If both pass, it would allow the city and county to work in tandem, making the transition easier for the community, according to Mayor Paul Wiehl.

But city and county officials can’t determine how much cheaper it would be until the legislation passes, said Ron Lucas, the city’s deputy service safety director.

Although the administration is still in the planning phase with this program, Lucas said he firmly believes the aggregation will save money for commercial businesses and residents.

Resident will be able to resign from the program if they don’t want to be a part of it.

Michele Papai, D-3rd Ward, reassured the public and said, “even if this moves forward on the county level, there will be all sorts of opportunities for public input.

“For a community like Athens, it is something we might really want to do.”

Another benefit to passing the legislation is green energy credit, meaning more grants, and being more conscientious of the environment.

“We can ensure that a greater percentage of our energy purchase is coming from renewable sources and, even potentially, some local renewable sources,” said interim councilwoman Jennifer Cochran, D-at large.

An ordinance for Gas Aggregation was discussed, but lacked the two-third vote needed to be put on the May Primary ballot for the city.

The reason there is such a newfound focus on electric aggregation is that the industry is being deregulated in Ohio, resulting in opportunity for cheaper rates.

Chris Fahl, D-4th Ward, said that means consumers will be overwhelmed with offers from electric companies.  She was arguing that if Athens can pass electric aggregation, buying power from the city will not only be a cheaper option, but an easier one.

“(Athens citizens) can say ‘no, thank you’ and not have to deal with all the marketers,” said Fahl.

Council members discussed all the enthusiasm they are receiving from residents thus far. Fahl said she has already received phone calls from people wanting her business. And, brokers are offering to “go shopping” for them when it comes to buying the power. Even Ohio University President Roderick McDavis is interested in the discussion.

 “If we can strike now while the iron is hot with the county, lets get it done,” said Cochran.

Read the original story in The Post, here.

Questionnaire given to relatives of Athens-based nursing home residents displays favorable results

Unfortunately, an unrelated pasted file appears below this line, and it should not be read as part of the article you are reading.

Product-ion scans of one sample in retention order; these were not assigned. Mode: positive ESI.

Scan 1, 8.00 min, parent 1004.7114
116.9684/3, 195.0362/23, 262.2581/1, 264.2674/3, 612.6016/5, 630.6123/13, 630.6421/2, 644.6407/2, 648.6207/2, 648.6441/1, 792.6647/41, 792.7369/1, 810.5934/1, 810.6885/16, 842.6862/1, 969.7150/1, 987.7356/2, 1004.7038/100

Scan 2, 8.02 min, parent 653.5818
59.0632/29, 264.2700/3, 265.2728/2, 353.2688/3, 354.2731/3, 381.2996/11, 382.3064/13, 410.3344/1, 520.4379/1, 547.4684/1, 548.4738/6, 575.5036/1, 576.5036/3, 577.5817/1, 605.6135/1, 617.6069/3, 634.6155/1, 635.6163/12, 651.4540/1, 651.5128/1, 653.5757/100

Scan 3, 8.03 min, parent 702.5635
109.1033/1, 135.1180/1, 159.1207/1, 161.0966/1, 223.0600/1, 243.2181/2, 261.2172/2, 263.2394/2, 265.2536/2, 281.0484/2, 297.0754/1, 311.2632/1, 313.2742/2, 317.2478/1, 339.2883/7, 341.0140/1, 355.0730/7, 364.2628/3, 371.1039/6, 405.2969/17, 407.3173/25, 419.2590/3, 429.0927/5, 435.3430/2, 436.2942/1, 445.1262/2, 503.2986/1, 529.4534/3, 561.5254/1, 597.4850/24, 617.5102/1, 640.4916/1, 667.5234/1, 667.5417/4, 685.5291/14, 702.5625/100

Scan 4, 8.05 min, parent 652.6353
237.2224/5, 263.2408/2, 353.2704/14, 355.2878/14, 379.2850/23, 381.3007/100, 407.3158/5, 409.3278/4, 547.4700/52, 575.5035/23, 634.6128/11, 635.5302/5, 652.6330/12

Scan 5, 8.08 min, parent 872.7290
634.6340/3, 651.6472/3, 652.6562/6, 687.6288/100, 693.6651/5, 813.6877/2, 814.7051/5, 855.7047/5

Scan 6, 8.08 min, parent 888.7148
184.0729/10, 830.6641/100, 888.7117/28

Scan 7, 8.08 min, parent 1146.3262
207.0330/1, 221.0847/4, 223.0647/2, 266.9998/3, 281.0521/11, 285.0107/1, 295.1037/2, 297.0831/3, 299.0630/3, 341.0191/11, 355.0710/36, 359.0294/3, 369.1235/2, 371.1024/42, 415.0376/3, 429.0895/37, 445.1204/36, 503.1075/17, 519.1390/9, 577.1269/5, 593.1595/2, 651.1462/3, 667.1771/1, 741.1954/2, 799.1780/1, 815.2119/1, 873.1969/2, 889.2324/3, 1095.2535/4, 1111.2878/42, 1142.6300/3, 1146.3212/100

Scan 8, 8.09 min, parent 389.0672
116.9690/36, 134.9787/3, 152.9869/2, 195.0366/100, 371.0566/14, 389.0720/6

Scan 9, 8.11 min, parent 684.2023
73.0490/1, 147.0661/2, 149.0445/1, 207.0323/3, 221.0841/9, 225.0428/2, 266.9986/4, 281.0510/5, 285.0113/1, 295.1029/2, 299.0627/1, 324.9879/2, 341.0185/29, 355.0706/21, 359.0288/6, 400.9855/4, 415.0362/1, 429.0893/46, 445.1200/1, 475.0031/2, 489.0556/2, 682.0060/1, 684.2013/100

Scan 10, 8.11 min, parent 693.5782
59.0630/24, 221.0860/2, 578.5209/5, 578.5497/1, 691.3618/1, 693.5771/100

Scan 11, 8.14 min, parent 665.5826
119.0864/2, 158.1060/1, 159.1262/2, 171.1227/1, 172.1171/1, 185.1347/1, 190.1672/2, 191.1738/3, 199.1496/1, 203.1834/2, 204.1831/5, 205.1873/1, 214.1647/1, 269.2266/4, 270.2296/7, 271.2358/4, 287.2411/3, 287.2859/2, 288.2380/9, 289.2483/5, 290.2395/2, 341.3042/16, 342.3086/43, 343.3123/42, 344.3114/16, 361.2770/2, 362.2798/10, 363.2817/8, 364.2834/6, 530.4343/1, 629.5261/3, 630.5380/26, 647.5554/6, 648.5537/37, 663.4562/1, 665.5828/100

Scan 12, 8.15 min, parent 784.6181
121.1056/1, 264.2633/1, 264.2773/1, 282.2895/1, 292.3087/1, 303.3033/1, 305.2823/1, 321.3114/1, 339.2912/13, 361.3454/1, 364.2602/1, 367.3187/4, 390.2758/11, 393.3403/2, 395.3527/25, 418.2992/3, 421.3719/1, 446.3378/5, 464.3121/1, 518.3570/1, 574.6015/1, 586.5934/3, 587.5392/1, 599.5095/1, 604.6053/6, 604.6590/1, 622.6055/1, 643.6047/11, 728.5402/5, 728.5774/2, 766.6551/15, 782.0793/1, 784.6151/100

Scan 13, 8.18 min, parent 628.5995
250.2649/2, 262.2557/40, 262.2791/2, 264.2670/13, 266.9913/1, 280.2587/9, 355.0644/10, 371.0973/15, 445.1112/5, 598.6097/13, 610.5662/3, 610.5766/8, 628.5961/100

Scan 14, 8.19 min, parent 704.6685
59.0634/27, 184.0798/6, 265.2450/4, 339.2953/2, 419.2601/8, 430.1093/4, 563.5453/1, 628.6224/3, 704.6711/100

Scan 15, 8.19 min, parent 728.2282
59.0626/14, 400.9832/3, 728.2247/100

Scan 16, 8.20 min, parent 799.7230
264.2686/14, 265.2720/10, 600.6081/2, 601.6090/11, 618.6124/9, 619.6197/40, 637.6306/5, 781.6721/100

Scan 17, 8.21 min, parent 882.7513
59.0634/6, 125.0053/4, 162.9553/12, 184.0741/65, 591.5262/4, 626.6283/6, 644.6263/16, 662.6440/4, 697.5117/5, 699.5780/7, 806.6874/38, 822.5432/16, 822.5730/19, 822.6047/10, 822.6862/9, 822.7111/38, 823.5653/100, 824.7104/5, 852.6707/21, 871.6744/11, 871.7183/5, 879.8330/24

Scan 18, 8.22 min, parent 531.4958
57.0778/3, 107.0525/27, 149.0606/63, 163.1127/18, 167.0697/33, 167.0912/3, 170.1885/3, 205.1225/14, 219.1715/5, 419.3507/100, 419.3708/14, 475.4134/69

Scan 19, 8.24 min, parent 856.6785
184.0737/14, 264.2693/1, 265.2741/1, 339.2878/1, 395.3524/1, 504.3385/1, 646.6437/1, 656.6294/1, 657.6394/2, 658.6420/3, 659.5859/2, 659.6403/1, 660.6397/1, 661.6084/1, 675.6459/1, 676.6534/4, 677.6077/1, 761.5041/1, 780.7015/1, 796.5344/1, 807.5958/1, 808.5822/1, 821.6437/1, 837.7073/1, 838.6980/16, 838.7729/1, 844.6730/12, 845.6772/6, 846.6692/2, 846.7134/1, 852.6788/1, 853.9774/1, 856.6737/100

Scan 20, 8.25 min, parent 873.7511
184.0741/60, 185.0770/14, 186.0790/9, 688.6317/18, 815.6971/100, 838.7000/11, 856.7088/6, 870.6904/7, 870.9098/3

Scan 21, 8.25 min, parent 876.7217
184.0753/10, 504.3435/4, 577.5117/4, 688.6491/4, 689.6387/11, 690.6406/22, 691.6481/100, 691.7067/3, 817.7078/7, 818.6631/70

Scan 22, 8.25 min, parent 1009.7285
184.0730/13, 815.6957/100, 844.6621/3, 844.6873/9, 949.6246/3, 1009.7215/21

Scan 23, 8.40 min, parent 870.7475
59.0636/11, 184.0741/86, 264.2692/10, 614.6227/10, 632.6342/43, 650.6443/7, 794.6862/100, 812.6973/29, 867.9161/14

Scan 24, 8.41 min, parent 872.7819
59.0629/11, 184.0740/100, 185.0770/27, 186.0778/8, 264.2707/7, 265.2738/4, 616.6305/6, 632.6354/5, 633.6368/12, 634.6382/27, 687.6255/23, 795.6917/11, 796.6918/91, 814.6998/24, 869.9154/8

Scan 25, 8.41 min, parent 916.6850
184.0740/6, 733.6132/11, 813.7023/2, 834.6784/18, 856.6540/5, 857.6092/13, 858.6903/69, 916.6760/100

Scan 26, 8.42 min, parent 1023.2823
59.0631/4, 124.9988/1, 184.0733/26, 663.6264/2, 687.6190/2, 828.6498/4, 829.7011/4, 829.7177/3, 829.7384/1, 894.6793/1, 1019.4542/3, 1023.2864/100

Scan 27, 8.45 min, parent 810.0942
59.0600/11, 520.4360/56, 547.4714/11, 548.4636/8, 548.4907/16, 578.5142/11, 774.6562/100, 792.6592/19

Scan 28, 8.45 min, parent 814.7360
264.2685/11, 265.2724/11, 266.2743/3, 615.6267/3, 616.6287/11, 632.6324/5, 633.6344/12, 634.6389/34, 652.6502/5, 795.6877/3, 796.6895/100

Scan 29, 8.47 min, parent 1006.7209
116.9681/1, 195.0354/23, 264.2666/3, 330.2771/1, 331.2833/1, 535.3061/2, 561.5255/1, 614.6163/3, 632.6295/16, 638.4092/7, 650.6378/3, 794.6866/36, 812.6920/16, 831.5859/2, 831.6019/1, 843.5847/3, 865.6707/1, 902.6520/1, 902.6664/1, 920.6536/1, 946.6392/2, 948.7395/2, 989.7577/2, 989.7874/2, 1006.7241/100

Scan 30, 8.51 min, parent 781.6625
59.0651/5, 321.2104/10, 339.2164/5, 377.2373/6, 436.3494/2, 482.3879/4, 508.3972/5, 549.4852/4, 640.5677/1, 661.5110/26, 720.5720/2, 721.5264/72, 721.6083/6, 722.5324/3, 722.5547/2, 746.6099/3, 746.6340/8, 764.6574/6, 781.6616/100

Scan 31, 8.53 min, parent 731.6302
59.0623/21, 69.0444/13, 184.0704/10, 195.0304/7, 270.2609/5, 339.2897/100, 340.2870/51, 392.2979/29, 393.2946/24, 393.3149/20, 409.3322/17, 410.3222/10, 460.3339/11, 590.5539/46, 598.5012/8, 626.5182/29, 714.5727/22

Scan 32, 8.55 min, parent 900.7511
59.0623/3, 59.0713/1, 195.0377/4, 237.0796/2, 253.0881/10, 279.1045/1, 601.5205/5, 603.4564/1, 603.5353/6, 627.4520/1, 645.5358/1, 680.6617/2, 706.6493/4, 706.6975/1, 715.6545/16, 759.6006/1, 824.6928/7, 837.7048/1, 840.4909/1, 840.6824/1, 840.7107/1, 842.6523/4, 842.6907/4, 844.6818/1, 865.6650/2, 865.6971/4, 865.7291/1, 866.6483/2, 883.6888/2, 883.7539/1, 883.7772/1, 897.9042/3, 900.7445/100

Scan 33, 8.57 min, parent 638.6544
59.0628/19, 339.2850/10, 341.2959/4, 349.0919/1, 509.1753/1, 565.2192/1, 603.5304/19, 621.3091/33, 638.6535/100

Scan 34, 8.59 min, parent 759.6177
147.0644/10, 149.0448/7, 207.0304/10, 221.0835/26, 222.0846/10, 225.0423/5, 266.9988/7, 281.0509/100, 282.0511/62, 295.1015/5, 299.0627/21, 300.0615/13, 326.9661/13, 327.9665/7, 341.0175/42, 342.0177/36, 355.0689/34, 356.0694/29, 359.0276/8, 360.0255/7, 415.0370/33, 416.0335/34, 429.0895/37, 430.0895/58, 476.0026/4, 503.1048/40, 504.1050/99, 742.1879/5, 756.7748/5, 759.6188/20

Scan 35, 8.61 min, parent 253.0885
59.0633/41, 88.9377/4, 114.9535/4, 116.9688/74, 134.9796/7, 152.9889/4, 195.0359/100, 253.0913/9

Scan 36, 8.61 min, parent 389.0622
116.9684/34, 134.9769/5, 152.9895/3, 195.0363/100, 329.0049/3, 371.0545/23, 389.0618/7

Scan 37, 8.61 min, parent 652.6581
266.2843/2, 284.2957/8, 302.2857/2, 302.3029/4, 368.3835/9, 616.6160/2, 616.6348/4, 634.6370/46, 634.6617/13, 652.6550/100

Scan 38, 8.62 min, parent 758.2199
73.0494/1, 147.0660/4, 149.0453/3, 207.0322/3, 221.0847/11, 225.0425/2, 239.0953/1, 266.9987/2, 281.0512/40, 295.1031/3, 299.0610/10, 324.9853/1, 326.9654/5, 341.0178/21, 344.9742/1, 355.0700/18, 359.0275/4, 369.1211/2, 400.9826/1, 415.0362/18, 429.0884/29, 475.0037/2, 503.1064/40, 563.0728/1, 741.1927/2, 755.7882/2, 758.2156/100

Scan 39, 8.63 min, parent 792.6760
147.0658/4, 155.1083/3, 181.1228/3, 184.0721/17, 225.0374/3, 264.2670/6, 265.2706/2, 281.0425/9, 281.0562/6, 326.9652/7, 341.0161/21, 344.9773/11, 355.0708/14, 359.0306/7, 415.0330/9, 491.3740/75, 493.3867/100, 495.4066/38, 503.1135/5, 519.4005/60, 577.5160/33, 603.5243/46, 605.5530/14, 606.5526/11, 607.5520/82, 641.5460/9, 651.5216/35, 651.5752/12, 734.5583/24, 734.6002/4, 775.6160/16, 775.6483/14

By Cassie Kelly | January 25, 2013 

Athens’ nursing homes received excellent ratings from their residents’ families, according to the Ohio Department of Aging’s Satisfaction Survey.

The Kimes Nursing and Rehabilitation Center and The Laurels of Athens nursing home surpassed the statewide average of 85.6 percent on the survey, making them some of the better nursing homes in the state.

This is the first year both nursing homes were ranked on the survey. More than 27,000 family members and 948 homes in Ohio participated.

The Kimes Nursing and Rehabilitation Center, located on Kimes Lane in Athens, scored 93.8 on the survey, which was based on the quality of the staff, level of care the residents receive, the activities offered and the home’s environment.

The survey was intended to provide information for those looking for quality care for their family members. They also provided an opportunity for homes to receive a “quality point” for a reimbursement program Medicaid used to reward the quality of nursing homes.

Kimes’ score earned the home spot on the Top 25 Ohio Nursing Homes for Family Satisfaction.

“We call all our people family, whether they are a resident or staff member or visitor,” said Laura Buckley, an administrator at Kimes.

Kimes had high participation for the survey.

“We are pretty excited about it and proud of our staff, because it has a lot to do with our staff’s performance and our staff’s care and interest in their jobs,” Buckley said.

The Laurels of Athens, located on Columbus Road, scored well on the survey, too. The facility opened in December 2011, and only half of it was up and running when the survey was conducted. The facility scored 87.4 on the survey.

“We were taking care of brand-new guests with a brand-new staff in a brand-new building, so there was a lot of opportunity for things not to go well,” said Shaun Gentner, the administrator at The Laurels. “But it’s good to see that things went well onour end, and people are saying that it did go well.”

The Laurels offers a progressive activities program for residents, Gentner said.

Bill Bias, current Athens County treasurer and longtime nursing home consultant, said that both nursing homes do an excellent job, especially regarding all the caregivers who work for the homes.

“It is a very good job that they do, and it’s generally underappreciated and underpaid in our society,” Bias said. “I think this reflects very well on the caregivers, and I consider them angels.”

Read the original story in The Post, here. here.